I wasn’t scared one bit. Oh, ok — you got me. I am not being entirely truthful. I just told you a small white lie. Truth be told, I was a tad nervous, but I can’t help it: I was born nervous. My mother might have attributed it to bad genes or the fact that I never knew my father, but I never got the chance to ask her. She was run over by a car when I was barely a week old. Foster care. Adoption. My siblings were scattered to the four winds.
Growing up in Nairobi, I remember the wind as a delicate caress that brought with it the sweet smell of freshly cut grass and hibiscus flowers. On lazy weekend mornings, I would lie in the backyard, my nose twitching with excitement at the palette of aromas at my disposal. Those carefree days are now far behind me, their memory blurred by the passing of time. The wind in Chisinau is different than the winds of my childhood. It is cruel and biting. It howls and whistles in the eaves of our home. Sometimes in the evenings it blows so hard that I stagger when we walk outside. I always stop and try to sniff out the news it brings, hoping to catch a familiar whiff of my faraway homeland, but it’s never there.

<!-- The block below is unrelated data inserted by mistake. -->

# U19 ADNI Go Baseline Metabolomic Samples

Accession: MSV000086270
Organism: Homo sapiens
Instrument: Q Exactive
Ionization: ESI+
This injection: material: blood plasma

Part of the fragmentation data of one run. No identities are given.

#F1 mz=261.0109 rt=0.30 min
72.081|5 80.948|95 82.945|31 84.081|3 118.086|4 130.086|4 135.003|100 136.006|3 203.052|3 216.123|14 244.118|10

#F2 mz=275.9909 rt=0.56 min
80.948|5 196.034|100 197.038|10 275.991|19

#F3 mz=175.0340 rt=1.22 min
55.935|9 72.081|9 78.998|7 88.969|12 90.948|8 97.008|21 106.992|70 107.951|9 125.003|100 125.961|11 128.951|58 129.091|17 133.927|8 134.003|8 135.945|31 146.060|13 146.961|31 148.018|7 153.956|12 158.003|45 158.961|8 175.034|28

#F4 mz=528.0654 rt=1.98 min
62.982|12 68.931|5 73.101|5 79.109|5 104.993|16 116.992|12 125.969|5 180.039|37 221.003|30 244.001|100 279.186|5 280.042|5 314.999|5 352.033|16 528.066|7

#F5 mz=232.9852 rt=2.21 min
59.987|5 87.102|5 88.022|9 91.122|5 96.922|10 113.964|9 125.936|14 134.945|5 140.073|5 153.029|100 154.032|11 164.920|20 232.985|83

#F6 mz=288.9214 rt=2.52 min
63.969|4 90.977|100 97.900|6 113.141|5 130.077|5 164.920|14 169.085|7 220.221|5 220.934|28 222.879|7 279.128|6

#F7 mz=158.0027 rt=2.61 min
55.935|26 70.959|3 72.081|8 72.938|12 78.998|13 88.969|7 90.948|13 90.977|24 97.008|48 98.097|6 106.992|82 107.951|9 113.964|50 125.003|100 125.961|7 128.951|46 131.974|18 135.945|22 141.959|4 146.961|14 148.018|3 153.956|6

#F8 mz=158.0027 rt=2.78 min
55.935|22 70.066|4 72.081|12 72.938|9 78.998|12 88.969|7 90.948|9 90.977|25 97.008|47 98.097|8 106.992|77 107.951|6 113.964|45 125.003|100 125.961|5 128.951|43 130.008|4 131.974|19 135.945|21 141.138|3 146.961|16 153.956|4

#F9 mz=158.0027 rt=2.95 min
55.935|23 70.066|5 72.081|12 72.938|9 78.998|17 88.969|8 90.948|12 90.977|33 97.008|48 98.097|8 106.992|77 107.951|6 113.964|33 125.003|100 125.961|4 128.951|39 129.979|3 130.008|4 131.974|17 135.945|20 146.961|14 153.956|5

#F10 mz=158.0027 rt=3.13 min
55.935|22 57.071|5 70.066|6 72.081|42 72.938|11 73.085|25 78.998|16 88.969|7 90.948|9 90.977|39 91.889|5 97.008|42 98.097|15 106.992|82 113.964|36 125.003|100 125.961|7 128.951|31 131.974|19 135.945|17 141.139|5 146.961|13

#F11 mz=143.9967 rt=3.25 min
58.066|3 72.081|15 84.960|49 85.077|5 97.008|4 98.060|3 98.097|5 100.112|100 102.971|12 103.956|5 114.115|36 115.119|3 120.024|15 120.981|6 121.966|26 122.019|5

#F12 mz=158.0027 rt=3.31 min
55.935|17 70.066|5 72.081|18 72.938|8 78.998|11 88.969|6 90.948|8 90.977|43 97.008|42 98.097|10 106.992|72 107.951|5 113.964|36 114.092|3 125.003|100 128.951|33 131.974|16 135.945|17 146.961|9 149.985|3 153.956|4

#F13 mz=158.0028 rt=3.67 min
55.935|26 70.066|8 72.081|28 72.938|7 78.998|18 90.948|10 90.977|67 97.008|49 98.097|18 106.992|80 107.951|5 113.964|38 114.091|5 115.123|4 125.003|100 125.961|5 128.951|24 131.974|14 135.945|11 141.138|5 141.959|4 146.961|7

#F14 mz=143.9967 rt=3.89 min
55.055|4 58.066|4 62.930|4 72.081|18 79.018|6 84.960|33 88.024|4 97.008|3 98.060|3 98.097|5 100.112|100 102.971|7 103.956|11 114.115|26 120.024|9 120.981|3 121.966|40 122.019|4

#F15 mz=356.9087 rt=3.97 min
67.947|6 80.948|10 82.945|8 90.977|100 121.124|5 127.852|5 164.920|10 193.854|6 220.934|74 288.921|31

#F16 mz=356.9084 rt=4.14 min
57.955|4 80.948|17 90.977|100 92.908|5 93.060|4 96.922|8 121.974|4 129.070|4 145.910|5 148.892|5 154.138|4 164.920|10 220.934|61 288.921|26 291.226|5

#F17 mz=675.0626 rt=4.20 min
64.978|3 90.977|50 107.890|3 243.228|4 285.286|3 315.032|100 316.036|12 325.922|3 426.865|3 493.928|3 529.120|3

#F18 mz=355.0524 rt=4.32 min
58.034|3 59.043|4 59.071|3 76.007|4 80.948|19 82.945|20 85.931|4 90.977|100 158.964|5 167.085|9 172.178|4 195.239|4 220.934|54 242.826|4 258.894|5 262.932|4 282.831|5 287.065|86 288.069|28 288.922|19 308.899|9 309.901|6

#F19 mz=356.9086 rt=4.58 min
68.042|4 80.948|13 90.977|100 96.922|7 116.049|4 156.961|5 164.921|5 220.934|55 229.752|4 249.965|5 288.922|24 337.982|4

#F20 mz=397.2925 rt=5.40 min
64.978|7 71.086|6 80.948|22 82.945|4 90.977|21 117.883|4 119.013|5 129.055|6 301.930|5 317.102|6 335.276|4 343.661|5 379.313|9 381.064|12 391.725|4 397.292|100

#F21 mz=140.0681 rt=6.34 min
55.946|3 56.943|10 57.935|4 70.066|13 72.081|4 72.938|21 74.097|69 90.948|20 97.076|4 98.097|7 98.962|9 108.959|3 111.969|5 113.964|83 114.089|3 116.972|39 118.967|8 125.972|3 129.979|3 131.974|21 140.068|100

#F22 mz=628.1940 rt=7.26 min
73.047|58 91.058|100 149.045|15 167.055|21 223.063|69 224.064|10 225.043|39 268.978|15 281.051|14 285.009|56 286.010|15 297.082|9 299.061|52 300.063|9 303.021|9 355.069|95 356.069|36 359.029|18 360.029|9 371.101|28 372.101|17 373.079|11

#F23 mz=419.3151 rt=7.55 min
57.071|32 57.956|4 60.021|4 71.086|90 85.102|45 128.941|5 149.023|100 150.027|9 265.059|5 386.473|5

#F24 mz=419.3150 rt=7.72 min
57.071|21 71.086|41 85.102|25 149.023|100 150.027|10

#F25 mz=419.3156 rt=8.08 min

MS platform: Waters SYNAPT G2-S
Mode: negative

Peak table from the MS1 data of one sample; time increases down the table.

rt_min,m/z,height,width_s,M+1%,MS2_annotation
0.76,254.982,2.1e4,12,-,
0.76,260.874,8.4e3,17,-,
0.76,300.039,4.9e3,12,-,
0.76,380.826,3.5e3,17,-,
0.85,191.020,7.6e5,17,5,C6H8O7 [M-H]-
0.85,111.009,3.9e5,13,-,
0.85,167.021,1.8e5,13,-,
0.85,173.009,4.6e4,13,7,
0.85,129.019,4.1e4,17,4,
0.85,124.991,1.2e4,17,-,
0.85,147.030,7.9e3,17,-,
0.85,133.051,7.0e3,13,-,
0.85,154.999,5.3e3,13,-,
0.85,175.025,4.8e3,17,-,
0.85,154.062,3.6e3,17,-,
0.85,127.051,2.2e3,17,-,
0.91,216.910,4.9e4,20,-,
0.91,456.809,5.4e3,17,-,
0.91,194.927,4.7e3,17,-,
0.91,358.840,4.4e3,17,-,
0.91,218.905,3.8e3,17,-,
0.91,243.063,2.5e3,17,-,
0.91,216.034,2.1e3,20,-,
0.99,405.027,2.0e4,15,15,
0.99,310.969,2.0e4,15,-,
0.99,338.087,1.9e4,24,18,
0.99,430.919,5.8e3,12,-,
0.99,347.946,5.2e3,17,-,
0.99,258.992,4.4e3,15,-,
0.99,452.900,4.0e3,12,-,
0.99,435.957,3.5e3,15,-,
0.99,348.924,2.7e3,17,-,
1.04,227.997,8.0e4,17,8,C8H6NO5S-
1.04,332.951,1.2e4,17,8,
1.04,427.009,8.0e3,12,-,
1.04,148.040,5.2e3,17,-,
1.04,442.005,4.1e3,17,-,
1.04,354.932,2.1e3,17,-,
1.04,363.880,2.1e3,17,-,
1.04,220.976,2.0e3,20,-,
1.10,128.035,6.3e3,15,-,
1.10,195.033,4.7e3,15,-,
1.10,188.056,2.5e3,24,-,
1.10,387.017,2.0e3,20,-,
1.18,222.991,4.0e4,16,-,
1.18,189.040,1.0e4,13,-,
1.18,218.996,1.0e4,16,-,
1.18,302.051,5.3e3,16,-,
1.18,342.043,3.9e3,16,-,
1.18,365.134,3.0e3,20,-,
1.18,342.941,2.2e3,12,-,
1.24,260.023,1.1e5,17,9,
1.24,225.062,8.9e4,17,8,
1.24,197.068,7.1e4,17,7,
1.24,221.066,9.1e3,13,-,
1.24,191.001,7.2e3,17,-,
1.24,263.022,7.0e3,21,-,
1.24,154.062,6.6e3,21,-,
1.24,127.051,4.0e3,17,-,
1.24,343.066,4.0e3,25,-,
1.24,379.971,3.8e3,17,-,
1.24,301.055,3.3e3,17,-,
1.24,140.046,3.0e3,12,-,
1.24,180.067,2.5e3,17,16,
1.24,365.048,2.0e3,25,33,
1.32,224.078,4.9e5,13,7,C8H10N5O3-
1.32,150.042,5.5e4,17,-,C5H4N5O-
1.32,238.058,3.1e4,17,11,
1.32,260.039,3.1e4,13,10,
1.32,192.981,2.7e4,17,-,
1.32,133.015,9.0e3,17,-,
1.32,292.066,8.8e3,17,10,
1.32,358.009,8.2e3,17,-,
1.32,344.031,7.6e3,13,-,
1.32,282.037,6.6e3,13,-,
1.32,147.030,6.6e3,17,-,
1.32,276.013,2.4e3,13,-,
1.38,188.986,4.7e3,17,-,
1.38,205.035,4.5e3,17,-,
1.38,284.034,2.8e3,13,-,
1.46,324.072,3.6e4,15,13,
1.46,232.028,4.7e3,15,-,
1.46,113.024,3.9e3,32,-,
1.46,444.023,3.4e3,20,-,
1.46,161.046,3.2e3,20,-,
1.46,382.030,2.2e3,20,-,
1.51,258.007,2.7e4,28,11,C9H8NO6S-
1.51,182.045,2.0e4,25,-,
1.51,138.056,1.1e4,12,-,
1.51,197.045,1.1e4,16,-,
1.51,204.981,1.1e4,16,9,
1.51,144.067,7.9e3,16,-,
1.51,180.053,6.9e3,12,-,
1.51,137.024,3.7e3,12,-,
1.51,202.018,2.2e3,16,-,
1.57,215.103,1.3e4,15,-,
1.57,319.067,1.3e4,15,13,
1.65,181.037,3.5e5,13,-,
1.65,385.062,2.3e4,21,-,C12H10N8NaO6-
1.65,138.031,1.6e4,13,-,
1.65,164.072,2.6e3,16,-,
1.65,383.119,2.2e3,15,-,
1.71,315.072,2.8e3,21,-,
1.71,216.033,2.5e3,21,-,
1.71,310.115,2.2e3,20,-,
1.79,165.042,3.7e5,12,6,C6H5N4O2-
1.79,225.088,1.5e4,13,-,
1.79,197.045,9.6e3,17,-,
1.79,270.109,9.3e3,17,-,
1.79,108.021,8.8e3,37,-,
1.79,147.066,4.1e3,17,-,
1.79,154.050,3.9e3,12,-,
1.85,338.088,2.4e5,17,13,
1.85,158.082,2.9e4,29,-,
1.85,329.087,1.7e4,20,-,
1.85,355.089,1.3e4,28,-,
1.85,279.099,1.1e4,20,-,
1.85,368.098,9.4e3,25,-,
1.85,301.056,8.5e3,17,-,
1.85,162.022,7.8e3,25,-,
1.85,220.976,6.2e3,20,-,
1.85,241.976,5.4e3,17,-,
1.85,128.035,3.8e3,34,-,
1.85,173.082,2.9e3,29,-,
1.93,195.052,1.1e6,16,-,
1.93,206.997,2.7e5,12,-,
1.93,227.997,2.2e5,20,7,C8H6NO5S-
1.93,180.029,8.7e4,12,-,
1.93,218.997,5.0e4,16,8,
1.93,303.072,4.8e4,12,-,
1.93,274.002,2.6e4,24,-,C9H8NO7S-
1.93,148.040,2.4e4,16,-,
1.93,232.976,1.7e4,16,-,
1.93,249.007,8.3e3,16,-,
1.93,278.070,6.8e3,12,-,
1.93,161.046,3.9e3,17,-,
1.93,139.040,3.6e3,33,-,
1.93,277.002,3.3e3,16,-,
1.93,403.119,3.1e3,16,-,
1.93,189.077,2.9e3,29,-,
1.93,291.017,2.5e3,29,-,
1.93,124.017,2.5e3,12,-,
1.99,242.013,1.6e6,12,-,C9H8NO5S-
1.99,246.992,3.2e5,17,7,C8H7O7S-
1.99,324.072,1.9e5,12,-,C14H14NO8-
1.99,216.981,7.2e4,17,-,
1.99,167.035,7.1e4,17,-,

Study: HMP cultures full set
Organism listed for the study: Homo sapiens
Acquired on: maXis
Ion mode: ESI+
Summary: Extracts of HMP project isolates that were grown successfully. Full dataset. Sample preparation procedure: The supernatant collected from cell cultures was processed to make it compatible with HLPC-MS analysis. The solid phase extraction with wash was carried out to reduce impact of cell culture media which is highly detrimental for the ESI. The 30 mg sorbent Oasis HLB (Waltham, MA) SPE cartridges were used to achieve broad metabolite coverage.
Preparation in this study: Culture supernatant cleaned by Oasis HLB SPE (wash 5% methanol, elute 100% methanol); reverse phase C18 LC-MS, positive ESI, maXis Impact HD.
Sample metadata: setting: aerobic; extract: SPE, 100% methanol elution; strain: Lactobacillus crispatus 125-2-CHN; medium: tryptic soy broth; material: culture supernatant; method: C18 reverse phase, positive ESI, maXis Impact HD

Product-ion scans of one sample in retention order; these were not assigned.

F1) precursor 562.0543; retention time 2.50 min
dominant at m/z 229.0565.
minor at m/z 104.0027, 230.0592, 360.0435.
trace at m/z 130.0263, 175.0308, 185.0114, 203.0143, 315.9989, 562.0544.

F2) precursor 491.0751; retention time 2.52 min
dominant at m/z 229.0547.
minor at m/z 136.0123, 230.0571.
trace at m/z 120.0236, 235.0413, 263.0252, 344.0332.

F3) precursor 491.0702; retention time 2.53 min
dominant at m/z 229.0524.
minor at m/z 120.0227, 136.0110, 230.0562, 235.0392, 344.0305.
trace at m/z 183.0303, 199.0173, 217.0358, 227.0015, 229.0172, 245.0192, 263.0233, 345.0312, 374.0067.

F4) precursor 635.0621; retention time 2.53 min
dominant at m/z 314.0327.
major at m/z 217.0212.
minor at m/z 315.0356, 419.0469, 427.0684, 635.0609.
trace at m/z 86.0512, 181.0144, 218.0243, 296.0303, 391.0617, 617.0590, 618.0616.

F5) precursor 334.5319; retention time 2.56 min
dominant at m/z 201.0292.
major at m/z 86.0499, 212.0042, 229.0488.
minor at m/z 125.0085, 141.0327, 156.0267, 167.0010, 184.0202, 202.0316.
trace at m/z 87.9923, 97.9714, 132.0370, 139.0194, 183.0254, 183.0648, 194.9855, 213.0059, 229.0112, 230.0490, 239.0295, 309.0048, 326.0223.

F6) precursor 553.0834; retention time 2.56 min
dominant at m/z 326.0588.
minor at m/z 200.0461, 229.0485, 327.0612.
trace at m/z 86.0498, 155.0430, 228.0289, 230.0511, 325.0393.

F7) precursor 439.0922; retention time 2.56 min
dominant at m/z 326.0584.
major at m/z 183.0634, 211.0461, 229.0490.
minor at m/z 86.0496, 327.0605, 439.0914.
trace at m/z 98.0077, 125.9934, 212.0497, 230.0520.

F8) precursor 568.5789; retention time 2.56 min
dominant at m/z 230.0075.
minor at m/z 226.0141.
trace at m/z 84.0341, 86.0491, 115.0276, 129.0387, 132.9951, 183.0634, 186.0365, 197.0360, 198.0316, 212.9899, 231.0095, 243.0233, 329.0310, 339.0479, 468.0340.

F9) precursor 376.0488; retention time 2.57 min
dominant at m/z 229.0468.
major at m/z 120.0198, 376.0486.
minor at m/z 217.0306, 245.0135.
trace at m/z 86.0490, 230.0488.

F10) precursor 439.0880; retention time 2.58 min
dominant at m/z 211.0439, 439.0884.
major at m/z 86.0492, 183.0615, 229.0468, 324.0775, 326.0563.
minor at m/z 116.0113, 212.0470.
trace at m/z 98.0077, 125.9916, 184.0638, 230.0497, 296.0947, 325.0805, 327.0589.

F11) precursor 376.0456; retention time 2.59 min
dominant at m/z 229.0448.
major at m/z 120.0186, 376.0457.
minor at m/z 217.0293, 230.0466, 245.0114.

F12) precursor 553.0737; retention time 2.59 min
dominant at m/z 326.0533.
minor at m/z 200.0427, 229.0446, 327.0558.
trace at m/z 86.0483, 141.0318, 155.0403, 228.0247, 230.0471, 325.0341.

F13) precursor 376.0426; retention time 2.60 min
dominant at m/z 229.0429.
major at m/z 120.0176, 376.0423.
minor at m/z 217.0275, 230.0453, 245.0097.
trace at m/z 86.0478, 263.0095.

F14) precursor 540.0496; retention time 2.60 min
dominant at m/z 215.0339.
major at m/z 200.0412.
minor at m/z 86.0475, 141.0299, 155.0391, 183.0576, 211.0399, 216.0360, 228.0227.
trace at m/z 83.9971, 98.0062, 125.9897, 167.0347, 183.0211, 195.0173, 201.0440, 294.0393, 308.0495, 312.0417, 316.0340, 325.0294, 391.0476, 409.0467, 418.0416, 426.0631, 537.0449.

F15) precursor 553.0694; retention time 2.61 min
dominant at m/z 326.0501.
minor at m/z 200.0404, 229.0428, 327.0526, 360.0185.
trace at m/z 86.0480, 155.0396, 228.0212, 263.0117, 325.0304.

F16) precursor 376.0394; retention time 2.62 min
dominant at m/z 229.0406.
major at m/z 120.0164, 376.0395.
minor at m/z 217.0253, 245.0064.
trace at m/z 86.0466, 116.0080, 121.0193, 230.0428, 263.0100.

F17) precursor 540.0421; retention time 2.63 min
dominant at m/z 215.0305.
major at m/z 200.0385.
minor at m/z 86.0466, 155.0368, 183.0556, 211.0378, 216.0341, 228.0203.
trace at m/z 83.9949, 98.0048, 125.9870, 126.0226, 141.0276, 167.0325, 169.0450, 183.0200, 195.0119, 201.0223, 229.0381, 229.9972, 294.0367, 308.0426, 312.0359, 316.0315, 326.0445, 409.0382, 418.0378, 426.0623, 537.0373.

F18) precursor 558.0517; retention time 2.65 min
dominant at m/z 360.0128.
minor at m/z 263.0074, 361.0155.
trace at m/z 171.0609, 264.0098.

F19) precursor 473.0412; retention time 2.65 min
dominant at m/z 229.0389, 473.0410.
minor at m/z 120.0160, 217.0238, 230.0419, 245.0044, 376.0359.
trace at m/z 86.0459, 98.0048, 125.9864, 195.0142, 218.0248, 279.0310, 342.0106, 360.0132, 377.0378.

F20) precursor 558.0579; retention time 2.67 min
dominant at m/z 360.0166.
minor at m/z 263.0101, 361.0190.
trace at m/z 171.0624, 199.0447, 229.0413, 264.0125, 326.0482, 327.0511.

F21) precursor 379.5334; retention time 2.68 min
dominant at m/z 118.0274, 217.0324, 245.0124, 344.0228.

There was hardly any wind tonight, which I might have welcomed as a pleasant change if only I had not grown accustomed to distrusting change. I grew even more suspicious when I saw the jacket and footwear. Any time I have to don them, I know that I can expect no good to come from it. Even so, after spending several hours waiting patiently, all alone in the dark house, I quickly forgot my apprehension in the excitement of being let outside.
I bounded eagerly down the stairs, my rubber-soled bootees clacking on the marble staircase. Yet, when the door opened I was unsure whether I should proceed. A downy, white carpet had been spread out on the ground, covering everything in sight. I gingerly took a step, and then another. My bootees didn’t make a sound, but the ground no longer seemed to support me and I sunk into the unfamiliar substance.
It was a bewitching sensation. The white stuff was cold and wet. I tried to shrug it off but no matter how many times I shook my entire body from head to toe — and believe me, I tried it many times — the sensation lingered, a burning chill that started at the tip of my nose and penetrated me to the core. I tried to get to the bottom of the situation, but somehow burying my entire head in this unfamiliar stuff did not give me any more answers, just more tingling.
This was serious business. My owner said as much himself. Or at least I think he did. He kept saying something about me doing my business, and eventually — once the novelty of it all wore off — I noticed tufts of grass poking through the whiteness. It was reassuring to see that the grass was still there and the more we walked back and forth the more I was able to relax.
We are back inside now. It’s a bit boring, but most of the time I think I prefer it this way.